As the bus slowed down at the crowded bus stop, the Pakistani bus conductor leaned from the platform and called out, “Six only!” The bus stopped. He counted on six passengers, rang the bell, and then, as the bus moved off, called to those left behind: “So sorry, plenty of room in my heart – but the bus is full.” He left behind a row of smiling faces. It’s not what you do, it’s the way that you do it.
~The Friendship Book of Francis Gay, 1977
Another little black party dress
One last dip in the ocean before heading back to the city
One more piece of pie!
and trying to catch frogs
Trying to get the perfect tree photo
Or the pefect sanderling photo
Sticking my nose deep into blooming tea olive bushes
Whistling back at Blue Jays
Poetry at bedtime
Stopping to watch Red Tails turn lazy circles in the sky above me
Waking up napping kitties
Singing along with Paolo Nutini
Befriending horses on country roads
Another cup of coffee
Making funny faces at shy babies
Memory is a complicated thing, a relative to truth, but not its twin.
~Barbara Kingsolver, Animal Dreams
Reflection is the beauty of a time remembered, a daydream captured in a flash of sunlight and sea sparkle. Two selves connect at the photographer’s wrist on a cold October day by the sea.
I miss the boardwalk. I miss its opportunity for people-watching. I’d go there looking for things to photograph. I’d go there often to reflect and turn the world on end, to dive inside and peak beneath the ordinary world I faced everyday.
I gazed into windows searching for other dimensions. Through reflection, other worlds seemed to break free and be united. Nothing is as it seems in these photos. I love their dreaminess.
Photography is equal parts abstract art and truthful storytelling. Reflections provide creative control. Bending and twisting the world into something surreal and obscure, this tweaking of reality is incredibly freeing. And disorienting. And fun!
Reflection also grants a window into the mind. Like paint on canvas, there’s a glimpse of a loved one abstracted, but true. We might catch each other in passing, yet hardly recognize one another. These images mark a place in time: the confusion of life turned upside down and inside out, but also an honest mirror into reality.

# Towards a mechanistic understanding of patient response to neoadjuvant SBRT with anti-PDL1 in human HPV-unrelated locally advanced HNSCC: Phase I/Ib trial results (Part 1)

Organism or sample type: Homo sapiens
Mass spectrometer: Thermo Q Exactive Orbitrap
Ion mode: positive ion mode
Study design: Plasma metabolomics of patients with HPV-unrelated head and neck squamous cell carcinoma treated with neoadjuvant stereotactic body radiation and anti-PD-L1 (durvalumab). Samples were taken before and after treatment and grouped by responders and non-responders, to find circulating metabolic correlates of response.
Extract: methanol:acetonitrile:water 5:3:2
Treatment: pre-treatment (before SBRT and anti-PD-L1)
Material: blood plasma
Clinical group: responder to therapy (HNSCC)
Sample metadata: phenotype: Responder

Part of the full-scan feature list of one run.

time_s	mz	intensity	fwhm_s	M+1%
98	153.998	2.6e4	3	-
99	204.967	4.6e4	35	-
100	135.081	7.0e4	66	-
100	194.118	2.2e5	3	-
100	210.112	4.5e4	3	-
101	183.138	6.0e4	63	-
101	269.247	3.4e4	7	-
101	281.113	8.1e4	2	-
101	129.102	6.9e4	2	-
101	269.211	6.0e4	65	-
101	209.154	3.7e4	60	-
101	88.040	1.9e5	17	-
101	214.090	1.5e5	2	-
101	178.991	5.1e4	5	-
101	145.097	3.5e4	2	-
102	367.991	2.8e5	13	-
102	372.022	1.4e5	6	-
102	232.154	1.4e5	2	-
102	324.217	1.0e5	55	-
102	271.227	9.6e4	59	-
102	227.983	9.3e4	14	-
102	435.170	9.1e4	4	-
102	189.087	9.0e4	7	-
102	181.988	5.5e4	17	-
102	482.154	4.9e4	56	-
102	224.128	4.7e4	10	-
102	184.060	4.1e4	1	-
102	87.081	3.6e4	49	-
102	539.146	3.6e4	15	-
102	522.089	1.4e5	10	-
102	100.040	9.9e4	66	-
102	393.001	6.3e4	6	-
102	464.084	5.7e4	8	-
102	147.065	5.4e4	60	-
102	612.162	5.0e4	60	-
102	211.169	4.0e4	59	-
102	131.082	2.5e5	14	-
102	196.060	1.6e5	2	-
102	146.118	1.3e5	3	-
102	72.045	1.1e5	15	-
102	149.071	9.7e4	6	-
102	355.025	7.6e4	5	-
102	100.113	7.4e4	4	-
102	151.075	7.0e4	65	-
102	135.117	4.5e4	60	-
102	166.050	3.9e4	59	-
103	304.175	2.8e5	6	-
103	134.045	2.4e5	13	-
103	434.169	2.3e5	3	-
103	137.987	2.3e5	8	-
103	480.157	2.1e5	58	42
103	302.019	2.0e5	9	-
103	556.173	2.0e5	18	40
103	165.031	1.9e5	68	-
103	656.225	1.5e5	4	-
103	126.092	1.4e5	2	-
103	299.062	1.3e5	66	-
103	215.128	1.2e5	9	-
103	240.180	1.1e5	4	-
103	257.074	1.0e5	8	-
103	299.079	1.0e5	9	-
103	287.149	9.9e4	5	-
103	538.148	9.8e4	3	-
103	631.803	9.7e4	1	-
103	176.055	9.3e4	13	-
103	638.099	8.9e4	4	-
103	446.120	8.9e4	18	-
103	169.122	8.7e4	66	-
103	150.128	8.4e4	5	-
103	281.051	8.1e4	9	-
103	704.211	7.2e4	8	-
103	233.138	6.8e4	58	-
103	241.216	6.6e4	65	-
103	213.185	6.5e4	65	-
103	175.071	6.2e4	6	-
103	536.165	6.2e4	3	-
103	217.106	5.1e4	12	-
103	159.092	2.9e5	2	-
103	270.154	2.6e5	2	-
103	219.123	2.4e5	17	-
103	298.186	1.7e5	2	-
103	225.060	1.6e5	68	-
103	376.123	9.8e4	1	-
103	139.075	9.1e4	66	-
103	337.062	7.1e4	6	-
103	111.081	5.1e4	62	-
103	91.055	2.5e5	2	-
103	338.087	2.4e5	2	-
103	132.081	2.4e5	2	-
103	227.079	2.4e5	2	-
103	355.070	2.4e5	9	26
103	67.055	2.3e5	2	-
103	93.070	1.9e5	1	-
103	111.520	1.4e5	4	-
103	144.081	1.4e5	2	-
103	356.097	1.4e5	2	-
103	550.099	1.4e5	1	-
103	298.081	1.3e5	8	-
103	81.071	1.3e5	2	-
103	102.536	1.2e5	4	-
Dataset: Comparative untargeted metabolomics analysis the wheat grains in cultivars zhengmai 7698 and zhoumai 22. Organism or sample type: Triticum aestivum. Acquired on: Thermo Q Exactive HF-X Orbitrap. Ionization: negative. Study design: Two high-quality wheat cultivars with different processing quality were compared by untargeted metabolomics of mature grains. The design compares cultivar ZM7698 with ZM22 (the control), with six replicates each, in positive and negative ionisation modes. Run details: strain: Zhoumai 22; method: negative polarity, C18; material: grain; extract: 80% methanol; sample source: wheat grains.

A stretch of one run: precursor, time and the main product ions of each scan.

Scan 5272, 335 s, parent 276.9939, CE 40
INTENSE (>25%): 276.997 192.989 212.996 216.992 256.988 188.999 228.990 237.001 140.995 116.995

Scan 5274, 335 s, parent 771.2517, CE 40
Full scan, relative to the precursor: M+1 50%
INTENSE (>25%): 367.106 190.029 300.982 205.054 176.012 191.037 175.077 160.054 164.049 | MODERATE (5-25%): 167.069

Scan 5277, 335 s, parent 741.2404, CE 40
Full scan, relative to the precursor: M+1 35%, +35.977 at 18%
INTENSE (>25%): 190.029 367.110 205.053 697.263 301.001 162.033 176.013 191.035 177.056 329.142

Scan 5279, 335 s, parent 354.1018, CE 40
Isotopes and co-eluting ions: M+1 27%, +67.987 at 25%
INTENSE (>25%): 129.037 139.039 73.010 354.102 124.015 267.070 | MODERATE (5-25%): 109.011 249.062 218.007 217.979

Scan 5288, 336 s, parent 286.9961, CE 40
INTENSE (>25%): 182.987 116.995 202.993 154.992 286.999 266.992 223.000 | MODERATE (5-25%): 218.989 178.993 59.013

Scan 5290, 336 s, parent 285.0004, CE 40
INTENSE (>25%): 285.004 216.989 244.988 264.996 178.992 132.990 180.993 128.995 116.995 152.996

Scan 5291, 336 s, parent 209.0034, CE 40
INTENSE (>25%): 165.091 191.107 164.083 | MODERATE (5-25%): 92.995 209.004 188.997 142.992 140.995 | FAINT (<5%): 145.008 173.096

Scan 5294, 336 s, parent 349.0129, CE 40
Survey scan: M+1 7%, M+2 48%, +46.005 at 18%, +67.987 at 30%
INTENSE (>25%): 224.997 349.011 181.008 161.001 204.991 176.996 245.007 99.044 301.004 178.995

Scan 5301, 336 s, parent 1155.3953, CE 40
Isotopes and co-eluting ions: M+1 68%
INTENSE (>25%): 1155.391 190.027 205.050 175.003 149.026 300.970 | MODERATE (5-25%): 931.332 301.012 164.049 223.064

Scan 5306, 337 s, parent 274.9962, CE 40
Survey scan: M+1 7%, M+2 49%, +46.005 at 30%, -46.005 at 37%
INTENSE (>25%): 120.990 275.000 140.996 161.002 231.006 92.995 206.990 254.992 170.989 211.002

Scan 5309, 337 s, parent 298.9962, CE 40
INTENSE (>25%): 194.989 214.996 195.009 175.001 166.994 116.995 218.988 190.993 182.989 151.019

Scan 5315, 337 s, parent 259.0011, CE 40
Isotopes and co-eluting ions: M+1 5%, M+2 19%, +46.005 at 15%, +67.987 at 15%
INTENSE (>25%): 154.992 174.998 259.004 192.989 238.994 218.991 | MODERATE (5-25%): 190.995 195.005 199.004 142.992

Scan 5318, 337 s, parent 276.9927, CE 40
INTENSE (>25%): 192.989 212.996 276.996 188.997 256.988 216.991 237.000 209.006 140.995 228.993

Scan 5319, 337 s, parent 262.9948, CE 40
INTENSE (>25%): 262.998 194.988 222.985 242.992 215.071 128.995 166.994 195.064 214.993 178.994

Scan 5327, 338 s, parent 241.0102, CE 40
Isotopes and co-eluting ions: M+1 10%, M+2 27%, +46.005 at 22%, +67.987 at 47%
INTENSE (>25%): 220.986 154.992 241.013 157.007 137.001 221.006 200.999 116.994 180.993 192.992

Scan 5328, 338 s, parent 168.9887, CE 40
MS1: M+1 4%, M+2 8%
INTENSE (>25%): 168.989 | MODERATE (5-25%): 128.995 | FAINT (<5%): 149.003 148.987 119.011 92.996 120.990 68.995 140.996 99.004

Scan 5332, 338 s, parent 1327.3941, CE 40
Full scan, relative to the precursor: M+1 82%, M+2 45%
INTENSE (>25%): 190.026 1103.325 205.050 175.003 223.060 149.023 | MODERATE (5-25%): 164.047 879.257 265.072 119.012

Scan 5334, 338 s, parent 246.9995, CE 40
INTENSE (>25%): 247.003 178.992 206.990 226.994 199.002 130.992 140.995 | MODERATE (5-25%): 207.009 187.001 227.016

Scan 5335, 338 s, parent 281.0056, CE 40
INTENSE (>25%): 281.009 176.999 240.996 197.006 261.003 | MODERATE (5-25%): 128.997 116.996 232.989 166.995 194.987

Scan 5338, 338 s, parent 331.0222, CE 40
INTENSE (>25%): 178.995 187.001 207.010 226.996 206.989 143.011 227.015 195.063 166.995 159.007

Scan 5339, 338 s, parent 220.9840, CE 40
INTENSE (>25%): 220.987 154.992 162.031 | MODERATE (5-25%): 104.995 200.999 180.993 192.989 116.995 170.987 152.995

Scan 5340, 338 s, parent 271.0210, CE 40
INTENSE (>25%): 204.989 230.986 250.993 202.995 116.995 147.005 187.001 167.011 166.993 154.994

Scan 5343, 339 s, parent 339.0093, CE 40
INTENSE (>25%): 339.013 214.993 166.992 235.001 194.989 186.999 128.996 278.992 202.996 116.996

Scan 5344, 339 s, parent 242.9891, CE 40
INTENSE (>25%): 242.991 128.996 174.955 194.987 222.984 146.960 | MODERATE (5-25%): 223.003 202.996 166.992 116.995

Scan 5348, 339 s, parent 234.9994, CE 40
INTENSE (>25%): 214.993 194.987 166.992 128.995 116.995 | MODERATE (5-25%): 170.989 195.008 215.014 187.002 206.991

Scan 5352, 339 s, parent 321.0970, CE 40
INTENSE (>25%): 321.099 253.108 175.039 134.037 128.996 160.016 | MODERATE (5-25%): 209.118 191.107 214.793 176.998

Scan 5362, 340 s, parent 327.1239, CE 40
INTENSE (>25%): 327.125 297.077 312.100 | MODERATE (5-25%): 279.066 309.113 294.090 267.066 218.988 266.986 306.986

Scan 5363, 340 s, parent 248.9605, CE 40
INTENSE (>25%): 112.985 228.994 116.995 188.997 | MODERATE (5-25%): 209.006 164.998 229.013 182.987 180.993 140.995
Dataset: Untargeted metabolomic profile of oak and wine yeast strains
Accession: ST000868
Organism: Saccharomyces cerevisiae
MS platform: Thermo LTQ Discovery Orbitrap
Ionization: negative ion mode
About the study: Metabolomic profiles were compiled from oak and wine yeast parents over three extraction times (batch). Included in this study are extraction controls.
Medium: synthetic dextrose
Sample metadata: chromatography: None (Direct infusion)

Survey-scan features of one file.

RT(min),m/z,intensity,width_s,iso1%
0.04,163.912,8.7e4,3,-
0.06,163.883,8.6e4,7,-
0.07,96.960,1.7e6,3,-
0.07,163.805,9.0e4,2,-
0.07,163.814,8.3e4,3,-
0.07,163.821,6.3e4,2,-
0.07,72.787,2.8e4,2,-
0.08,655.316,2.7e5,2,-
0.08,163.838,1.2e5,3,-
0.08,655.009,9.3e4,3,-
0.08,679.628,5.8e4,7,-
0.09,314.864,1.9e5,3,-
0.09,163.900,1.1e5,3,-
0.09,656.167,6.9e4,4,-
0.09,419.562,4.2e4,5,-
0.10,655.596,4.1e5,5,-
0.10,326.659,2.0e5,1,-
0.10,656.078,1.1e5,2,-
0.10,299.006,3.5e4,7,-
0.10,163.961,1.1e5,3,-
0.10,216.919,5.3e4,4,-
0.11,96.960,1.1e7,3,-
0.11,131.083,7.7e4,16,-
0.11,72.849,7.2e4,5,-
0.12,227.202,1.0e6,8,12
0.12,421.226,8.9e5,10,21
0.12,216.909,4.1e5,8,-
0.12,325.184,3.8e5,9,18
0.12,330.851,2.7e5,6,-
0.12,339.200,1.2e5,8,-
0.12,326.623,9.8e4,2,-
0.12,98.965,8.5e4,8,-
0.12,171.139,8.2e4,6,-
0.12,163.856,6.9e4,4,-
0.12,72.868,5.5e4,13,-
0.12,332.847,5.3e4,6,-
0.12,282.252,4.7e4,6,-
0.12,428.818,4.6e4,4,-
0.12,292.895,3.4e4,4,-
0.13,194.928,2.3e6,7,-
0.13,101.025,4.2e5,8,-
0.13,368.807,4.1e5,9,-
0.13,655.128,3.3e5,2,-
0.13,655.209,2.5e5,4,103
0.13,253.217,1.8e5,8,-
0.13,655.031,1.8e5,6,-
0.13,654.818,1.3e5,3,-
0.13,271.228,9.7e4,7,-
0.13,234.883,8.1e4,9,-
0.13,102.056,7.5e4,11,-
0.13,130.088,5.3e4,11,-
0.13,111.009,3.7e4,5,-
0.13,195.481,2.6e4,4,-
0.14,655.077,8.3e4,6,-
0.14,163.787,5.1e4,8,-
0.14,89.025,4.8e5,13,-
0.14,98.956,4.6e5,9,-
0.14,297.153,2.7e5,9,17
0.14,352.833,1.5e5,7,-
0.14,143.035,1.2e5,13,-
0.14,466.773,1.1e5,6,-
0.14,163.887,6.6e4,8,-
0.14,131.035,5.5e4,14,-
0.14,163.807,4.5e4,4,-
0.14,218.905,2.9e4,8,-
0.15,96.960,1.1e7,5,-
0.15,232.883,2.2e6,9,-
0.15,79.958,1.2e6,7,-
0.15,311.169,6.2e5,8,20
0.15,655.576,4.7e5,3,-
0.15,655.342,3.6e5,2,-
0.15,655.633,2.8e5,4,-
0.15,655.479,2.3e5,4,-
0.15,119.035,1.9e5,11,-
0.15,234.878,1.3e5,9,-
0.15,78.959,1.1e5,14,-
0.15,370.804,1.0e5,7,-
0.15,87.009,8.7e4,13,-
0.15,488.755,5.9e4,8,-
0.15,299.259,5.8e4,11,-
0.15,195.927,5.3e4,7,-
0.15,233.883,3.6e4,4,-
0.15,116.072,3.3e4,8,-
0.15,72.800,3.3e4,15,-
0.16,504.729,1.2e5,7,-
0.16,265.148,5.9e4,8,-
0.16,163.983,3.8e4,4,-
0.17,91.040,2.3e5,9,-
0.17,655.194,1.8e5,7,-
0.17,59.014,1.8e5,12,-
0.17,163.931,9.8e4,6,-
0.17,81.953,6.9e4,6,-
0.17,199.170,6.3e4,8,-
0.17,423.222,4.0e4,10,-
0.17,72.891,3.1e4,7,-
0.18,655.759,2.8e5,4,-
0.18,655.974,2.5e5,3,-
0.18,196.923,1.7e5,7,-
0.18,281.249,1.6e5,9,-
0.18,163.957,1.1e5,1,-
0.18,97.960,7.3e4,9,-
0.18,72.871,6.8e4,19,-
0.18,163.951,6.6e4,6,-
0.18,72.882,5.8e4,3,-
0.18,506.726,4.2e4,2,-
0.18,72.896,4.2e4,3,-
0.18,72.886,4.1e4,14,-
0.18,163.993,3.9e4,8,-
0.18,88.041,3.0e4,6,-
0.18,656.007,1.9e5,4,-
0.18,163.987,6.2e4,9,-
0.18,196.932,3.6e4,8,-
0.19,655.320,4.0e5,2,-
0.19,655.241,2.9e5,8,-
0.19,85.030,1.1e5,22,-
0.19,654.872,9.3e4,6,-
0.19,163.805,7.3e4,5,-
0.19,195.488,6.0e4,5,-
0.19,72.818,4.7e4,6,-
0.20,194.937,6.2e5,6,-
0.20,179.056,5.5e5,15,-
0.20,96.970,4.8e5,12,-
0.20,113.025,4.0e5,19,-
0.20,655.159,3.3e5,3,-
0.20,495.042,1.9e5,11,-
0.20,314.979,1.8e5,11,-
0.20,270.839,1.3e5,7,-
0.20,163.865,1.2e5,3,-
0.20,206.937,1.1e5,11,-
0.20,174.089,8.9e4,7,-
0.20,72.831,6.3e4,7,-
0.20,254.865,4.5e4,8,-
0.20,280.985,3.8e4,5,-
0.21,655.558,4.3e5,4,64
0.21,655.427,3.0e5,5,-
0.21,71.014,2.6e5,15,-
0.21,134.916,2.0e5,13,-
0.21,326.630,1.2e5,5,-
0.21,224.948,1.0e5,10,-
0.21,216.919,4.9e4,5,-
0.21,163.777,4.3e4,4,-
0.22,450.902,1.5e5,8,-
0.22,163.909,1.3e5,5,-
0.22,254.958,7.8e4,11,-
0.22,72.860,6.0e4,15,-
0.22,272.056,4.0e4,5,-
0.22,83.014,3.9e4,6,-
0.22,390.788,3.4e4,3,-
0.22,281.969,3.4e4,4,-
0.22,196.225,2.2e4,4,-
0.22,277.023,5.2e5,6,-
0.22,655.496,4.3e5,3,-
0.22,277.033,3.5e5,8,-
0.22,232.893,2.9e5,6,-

All pix from what feels like a lifetime ago in Asbury Park, NJ.
My fake plants died because I did not pretend to water them.
– Mitch Hedberg
I found these adorable knitted cacti recently at a shop on the Atlanta Beltline. Any friends want to volunteer to knit me a couple? I promise not to kill them.
As a kid, I loved having tacos for dinner, but could hardly convince my dad to ever make them. I guess assembling all the proper parts was too much trouble. What I’m sharing tonight are not tacos, but something better, I think.
Jay calls these “Poor Man’s Tostadas” and we had them for the first time last week before our first Braves game of the season. They came together quickly and were delicious! We started with a corn tostada instead of a taco shell… important to the stability of the end product, I think. We used warmed refried beans spread in a thin layer over the tostada as the base for the yummy things and as a “glue” to hold it all together.
We made a meat-free version, hence the “poor man” title, with boiled carrots and potatoes in place of any meat. On top of that we added a crumbly Mexican cheese called queso fresco, diced tomatoes and diced jalapenos.
The final touches were sour cream, fresh cilantro and a green tomatillo salsa. All very yummy!
A proper approach is necessary, so that you don’t lose the whole thing in your lap. It’s definitely worth the trouble balancing it all, though. I’m trying to dream up something besides potatoes and carrots that might be used as an alternate… any ideas?
My name is Sadie and I “buried” my dog food under a thick layer of dirt and leaves and forest debris.
(We were camping.)
Any theories about why she might do this?
So subtle, in fact, that I’ve walked past this site at least a half dozen times and never noticed it before!
An artist worked with nearly two dozen teens to fabricate miniature “ruins” within the recessed areas under numerous small rock overhangs and ledges of railroad cut for visitors to encounter new worlds as envisioned by the teens. Before the clays eventually deteriorate in the elements, visitors are able to examine the curious nooks and crannies of the rock wall, scouting for traces of civilizations from long ago to the post-apocalyptic.
Seen along the Atlanta Beltline.
I’m grateful for red sleds
(and bottlebrush tress, of course!)